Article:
I also think, seeding is a good idea. New dark green, extra dense, spreading type rhizomatous fescue. Heat and disease resistant. Let the seed company brochure help you with the advertising and sales promotion.
Be sure to mention recommendations from OSU. Such as the new "Ironcutter".
Sod--even better.

Be ready with Bermuda seed when that suits the customer's needs.
Aeration is good for preparation. You can also do a short mowing and blow-off of residue as seed-sowing preparation.

Also be ready to have a special sale on ryegrass winter overseeding on Bermuda for winter color.
When I was in Oklahoma City (Bricktown) last year--the Bermuda was very brown.
Be sure you are able to diagnose lawn disease--and have fungicide on hand whenever you spot disease.
And be sure to have winter salt on hand. Ice storms happen--am I right? Stores and banks hate it when customers slip and fall.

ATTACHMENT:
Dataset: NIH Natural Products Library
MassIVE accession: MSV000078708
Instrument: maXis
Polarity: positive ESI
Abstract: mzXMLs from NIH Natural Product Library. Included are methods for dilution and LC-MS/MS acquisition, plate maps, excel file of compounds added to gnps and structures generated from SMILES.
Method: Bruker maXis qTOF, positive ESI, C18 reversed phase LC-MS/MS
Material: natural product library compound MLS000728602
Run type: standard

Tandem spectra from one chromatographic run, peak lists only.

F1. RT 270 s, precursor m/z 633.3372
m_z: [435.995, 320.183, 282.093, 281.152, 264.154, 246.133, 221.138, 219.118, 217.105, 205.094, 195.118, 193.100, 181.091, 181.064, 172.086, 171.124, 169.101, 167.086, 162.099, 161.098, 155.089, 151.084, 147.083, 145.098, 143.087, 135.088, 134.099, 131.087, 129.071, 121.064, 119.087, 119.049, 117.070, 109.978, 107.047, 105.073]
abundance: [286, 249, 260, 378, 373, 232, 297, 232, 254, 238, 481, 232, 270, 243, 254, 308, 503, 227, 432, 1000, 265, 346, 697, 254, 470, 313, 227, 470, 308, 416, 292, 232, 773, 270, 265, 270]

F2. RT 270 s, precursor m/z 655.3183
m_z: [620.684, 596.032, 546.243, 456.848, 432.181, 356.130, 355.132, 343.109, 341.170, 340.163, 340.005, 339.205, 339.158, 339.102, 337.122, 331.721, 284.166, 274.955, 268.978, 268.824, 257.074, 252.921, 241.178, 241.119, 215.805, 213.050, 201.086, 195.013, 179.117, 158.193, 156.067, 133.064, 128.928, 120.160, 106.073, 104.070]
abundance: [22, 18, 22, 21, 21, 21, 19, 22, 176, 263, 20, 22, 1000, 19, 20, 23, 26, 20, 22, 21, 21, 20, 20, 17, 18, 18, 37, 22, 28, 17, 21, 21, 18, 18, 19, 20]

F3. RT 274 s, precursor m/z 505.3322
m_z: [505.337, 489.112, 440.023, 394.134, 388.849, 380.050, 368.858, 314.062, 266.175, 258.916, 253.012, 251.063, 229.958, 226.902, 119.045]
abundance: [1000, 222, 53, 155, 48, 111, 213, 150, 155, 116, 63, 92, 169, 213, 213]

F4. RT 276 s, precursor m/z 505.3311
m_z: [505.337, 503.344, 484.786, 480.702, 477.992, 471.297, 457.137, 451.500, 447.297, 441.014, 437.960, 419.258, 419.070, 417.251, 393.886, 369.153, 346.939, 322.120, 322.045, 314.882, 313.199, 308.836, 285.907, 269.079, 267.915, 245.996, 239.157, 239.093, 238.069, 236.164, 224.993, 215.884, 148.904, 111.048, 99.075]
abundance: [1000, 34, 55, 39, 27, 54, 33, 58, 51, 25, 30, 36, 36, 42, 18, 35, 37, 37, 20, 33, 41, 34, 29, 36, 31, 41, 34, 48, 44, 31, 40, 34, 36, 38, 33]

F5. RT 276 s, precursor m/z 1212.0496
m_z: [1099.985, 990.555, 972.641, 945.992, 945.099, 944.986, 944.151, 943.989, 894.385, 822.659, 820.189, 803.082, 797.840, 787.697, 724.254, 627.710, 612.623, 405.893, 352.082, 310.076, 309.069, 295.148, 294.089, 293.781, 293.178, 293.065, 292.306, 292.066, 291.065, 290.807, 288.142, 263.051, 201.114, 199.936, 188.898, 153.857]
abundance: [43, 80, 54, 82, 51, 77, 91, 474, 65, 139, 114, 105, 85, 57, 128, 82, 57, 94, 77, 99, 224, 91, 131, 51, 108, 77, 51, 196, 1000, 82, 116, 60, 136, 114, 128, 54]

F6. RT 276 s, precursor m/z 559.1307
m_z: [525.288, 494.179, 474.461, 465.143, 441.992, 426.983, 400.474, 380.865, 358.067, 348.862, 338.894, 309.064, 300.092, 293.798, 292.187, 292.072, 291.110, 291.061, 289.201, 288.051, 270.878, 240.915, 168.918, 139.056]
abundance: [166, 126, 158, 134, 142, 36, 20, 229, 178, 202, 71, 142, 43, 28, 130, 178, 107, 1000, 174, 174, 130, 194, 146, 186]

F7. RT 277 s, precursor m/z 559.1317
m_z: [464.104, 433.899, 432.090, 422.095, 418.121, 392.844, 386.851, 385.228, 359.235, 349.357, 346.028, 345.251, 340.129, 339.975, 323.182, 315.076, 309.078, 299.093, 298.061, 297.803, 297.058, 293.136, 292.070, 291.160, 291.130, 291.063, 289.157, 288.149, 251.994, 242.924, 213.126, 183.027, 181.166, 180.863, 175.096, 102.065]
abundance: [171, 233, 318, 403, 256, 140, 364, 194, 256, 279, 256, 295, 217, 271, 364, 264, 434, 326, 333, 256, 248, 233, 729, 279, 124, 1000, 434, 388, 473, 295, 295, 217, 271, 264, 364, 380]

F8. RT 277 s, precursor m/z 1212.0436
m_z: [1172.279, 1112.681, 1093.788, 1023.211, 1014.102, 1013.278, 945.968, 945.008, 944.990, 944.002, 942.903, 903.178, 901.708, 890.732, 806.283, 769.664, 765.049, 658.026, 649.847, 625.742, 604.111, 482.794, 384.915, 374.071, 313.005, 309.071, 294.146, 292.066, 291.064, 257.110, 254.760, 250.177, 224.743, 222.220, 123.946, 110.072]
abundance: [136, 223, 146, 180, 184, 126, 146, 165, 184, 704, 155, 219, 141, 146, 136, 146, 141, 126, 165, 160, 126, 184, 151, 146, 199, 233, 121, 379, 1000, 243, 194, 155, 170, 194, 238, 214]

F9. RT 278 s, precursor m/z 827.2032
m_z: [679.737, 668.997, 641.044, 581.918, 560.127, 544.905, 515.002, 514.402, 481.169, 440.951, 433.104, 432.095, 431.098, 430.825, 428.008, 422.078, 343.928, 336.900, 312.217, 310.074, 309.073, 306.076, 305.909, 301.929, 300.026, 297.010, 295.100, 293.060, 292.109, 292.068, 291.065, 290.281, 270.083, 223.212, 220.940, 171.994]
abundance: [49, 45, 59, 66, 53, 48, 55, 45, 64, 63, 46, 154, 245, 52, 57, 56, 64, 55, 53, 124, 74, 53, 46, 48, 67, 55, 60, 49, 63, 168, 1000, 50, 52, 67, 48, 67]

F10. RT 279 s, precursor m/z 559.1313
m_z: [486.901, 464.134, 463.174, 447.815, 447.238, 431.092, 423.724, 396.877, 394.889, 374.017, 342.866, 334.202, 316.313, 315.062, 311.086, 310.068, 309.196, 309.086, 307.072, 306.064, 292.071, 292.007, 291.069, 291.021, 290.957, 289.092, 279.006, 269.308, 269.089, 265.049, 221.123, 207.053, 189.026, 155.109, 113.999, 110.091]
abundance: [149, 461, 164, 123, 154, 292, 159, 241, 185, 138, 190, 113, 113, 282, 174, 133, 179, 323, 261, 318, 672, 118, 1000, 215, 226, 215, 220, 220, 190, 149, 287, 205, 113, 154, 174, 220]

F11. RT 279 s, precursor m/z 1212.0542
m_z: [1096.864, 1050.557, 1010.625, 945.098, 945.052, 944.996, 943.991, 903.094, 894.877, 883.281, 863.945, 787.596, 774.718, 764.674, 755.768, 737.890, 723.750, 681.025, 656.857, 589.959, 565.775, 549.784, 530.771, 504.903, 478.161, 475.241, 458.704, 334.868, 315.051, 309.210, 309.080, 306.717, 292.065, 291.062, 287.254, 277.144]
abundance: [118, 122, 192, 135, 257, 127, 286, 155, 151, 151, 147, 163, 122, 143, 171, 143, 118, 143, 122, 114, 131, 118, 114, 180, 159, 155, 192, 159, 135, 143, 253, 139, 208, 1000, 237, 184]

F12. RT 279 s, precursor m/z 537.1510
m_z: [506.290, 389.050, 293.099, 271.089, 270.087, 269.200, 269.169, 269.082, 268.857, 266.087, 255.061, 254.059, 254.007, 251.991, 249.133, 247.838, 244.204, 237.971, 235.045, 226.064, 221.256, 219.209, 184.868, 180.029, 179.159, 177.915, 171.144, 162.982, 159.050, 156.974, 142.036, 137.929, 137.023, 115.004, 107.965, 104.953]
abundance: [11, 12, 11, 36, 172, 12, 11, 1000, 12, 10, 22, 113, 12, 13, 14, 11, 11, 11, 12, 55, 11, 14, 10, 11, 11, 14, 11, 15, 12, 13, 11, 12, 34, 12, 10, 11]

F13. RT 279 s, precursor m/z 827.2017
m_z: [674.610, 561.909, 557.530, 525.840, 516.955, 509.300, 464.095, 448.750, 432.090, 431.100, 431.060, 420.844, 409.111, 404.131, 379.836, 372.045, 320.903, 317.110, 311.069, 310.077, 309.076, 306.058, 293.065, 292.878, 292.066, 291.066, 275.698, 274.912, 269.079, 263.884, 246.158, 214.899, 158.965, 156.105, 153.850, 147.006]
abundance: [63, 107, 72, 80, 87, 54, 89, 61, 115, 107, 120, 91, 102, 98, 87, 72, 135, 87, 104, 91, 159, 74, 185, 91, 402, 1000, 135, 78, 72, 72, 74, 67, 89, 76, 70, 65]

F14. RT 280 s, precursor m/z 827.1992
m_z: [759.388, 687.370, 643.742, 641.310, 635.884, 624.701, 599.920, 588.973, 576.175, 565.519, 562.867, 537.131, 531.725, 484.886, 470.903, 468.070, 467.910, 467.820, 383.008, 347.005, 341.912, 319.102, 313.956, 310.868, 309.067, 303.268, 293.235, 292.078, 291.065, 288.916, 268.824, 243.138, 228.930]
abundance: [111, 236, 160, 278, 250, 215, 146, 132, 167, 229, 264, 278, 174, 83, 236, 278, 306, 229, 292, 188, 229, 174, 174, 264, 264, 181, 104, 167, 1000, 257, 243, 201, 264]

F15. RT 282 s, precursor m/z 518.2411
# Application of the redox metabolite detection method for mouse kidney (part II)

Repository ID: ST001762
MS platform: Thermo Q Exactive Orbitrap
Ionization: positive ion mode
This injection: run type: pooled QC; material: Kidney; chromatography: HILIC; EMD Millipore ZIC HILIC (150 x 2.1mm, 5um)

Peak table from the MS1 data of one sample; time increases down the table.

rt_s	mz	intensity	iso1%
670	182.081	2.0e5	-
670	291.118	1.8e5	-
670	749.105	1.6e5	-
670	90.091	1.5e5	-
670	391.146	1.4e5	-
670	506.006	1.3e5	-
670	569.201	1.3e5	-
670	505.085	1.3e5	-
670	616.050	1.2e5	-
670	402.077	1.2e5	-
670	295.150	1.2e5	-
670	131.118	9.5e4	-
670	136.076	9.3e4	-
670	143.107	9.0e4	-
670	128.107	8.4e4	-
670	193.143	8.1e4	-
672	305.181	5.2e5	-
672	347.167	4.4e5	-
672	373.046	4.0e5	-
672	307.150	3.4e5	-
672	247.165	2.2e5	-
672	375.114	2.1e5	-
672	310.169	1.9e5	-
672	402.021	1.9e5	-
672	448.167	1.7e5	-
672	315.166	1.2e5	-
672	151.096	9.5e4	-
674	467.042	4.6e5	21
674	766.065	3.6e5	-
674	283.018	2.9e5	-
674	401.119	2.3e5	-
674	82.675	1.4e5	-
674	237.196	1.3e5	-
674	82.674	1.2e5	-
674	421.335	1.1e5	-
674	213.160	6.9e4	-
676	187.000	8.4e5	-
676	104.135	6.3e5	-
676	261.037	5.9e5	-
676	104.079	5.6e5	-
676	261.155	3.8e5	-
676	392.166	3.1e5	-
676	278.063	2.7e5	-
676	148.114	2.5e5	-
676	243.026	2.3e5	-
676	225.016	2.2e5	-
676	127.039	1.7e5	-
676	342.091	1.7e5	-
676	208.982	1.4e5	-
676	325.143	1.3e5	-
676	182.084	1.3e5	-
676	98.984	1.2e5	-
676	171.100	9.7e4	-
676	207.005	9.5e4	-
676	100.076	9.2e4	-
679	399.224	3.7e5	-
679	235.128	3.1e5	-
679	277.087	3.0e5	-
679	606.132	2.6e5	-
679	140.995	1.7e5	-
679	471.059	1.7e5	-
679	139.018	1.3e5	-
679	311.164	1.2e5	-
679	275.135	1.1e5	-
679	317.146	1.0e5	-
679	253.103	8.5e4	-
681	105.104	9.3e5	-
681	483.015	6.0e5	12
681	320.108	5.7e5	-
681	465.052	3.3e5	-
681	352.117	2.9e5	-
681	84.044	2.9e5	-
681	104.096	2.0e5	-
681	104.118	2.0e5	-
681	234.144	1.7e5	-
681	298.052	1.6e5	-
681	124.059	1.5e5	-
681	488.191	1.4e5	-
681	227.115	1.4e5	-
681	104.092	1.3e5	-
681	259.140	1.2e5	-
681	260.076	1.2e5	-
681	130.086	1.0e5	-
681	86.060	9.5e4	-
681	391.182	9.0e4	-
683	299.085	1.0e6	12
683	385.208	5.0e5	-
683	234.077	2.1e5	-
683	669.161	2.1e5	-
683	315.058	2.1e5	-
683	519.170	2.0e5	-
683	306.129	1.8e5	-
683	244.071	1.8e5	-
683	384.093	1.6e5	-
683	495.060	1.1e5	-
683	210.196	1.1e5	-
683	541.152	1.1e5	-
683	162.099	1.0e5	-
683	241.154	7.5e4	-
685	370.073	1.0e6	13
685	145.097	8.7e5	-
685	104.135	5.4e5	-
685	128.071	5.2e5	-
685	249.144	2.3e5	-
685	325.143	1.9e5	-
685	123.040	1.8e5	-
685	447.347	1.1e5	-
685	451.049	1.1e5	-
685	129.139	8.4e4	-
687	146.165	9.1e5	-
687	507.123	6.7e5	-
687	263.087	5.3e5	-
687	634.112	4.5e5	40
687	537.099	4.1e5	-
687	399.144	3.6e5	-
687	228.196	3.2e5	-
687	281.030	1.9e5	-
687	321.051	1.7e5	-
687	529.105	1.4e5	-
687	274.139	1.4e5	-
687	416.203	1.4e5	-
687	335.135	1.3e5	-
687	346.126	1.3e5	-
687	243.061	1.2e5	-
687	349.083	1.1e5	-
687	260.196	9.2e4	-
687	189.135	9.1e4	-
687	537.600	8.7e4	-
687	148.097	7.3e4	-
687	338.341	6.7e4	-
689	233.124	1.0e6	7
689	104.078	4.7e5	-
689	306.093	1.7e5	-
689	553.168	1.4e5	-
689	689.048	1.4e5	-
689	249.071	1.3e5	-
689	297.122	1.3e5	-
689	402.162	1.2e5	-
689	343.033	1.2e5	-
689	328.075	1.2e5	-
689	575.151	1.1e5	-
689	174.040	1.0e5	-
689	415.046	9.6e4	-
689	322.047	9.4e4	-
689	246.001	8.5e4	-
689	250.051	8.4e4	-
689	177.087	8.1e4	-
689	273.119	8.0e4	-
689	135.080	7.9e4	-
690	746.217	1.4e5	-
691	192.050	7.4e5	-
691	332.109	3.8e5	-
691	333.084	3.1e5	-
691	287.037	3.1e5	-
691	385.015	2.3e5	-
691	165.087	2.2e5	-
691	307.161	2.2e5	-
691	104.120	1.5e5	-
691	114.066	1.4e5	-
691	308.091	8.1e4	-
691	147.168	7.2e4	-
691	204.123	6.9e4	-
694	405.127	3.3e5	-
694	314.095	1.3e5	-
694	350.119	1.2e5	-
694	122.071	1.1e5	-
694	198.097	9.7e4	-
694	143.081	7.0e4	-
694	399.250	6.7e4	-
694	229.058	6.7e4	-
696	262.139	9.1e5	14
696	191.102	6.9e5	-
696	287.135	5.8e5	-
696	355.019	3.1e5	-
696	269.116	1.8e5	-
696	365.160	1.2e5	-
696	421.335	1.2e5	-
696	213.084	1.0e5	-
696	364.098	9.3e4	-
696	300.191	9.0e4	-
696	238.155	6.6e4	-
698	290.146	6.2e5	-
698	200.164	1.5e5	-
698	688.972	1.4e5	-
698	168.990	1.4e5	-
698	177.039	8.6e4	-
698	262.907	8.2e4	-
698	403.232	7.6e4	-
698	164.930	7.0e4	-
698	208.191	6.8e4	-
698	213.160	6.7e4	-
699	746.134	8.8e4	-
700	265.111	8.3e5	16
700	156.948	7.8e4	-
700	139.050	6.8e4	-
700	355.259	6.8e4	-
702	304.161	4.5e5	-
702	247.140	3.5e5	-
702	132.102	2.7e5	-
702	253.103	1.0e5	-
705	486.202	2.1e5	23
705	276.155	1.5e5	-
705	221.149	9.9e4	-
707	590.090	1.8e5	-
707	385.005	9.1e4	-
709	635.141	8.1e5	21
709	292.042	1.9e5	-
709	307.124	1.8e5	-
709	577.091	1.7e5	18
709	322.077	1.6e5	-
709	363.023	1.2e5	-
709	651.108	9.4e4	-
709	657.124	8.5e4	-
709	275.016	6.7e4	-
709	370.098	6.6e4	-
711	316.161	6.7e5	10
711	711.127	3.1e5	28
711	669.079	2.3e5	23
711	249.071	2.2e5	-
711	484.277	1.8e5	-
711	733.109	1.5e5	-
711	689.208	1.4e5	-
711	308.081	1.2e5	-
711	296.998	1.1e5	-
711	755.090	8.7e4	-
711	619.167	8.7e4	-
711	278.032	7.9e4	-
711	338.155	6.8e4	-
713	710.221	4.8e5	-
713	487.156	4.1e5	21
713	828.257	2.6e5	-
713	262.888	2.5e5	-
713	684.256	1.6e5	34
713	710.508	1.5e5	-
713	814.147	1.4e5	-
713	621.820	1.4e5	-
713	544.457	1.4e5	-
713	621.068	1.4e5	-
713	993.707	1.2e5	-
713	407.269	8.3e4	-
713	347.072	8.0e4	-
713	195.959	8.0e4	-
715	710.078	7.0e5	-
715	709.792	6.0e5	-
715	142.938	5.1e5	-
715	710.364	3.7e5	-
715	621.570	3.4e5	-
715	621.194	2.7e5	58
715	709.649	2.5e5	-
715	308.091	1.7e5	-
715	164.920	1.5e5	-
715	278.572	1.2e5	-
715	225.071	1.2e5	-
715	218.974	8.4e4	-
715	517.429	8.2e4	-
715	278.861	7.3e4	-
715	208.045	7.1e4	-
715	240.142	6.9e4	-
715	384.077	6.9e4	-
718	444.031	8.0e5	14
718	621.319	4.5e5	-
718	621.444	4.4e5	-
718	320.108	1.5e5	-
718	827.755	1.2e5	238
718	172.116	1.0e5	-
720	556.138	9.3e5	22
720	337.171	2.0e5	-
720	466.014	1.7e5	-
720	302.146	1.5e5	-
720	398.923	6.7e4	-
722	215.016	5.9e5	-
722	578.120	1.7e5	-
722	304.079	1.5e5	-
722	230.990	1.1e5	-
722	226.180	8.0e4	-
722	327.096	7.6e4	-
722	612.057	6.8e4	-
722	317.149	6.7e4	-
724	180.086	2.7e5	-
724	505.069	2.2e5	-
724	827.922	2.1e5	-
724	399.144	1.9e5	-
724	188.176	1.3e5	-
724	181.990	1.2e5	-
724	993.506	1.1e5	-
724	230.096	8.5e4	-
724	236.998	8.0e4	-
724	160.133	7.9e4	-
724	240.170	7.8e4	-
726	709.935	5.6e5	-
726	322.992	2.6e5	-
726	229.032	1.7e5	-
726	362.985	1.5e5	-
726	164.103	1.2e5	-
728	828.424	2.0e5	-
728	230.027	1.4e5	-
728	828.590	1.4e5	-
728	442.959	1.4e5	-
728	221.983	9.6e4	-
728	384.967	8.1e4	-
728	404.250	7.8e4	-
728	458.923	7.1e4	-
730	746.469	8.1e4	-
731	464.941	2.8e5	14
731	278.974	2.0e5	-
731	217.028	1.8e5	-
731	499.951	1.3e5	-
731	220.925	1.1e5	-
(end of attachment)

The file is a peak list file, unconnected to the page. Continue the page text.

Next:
phasthound

LawnSite Fanatic
Location
Mt. Laurel, NJ
Offer mosquito, very easy to outfit and cheap material. Even using stuff other then bifen it's still inexpensive and works.

Some type of soil building, liquid aeration if you can find a solid product or granular product

Grub preventative using acelepryn. Grubs are best prevented, not post. If something has had grubs, push them to do the preventative each season. Double the app price.

Push aeration/seeds hard, they often create the biggest impact on a lawn.

Everything you leave for the customer sold have some type of upsell. Do an email blast offering 5% off plug seeds a couple weeks before the seeding season (after you raise the list price 5% of course).

Lastly, make things auto reoccurring if you can. We make everything except plug seeding auto renewing. Yes we get some people not wanting something but they are few
All good ideas. Just be aware that mosquito control requires an additional pesticide license.
 
OP
U

ultimateanswer

LawnSite Member
Location
Norman, OK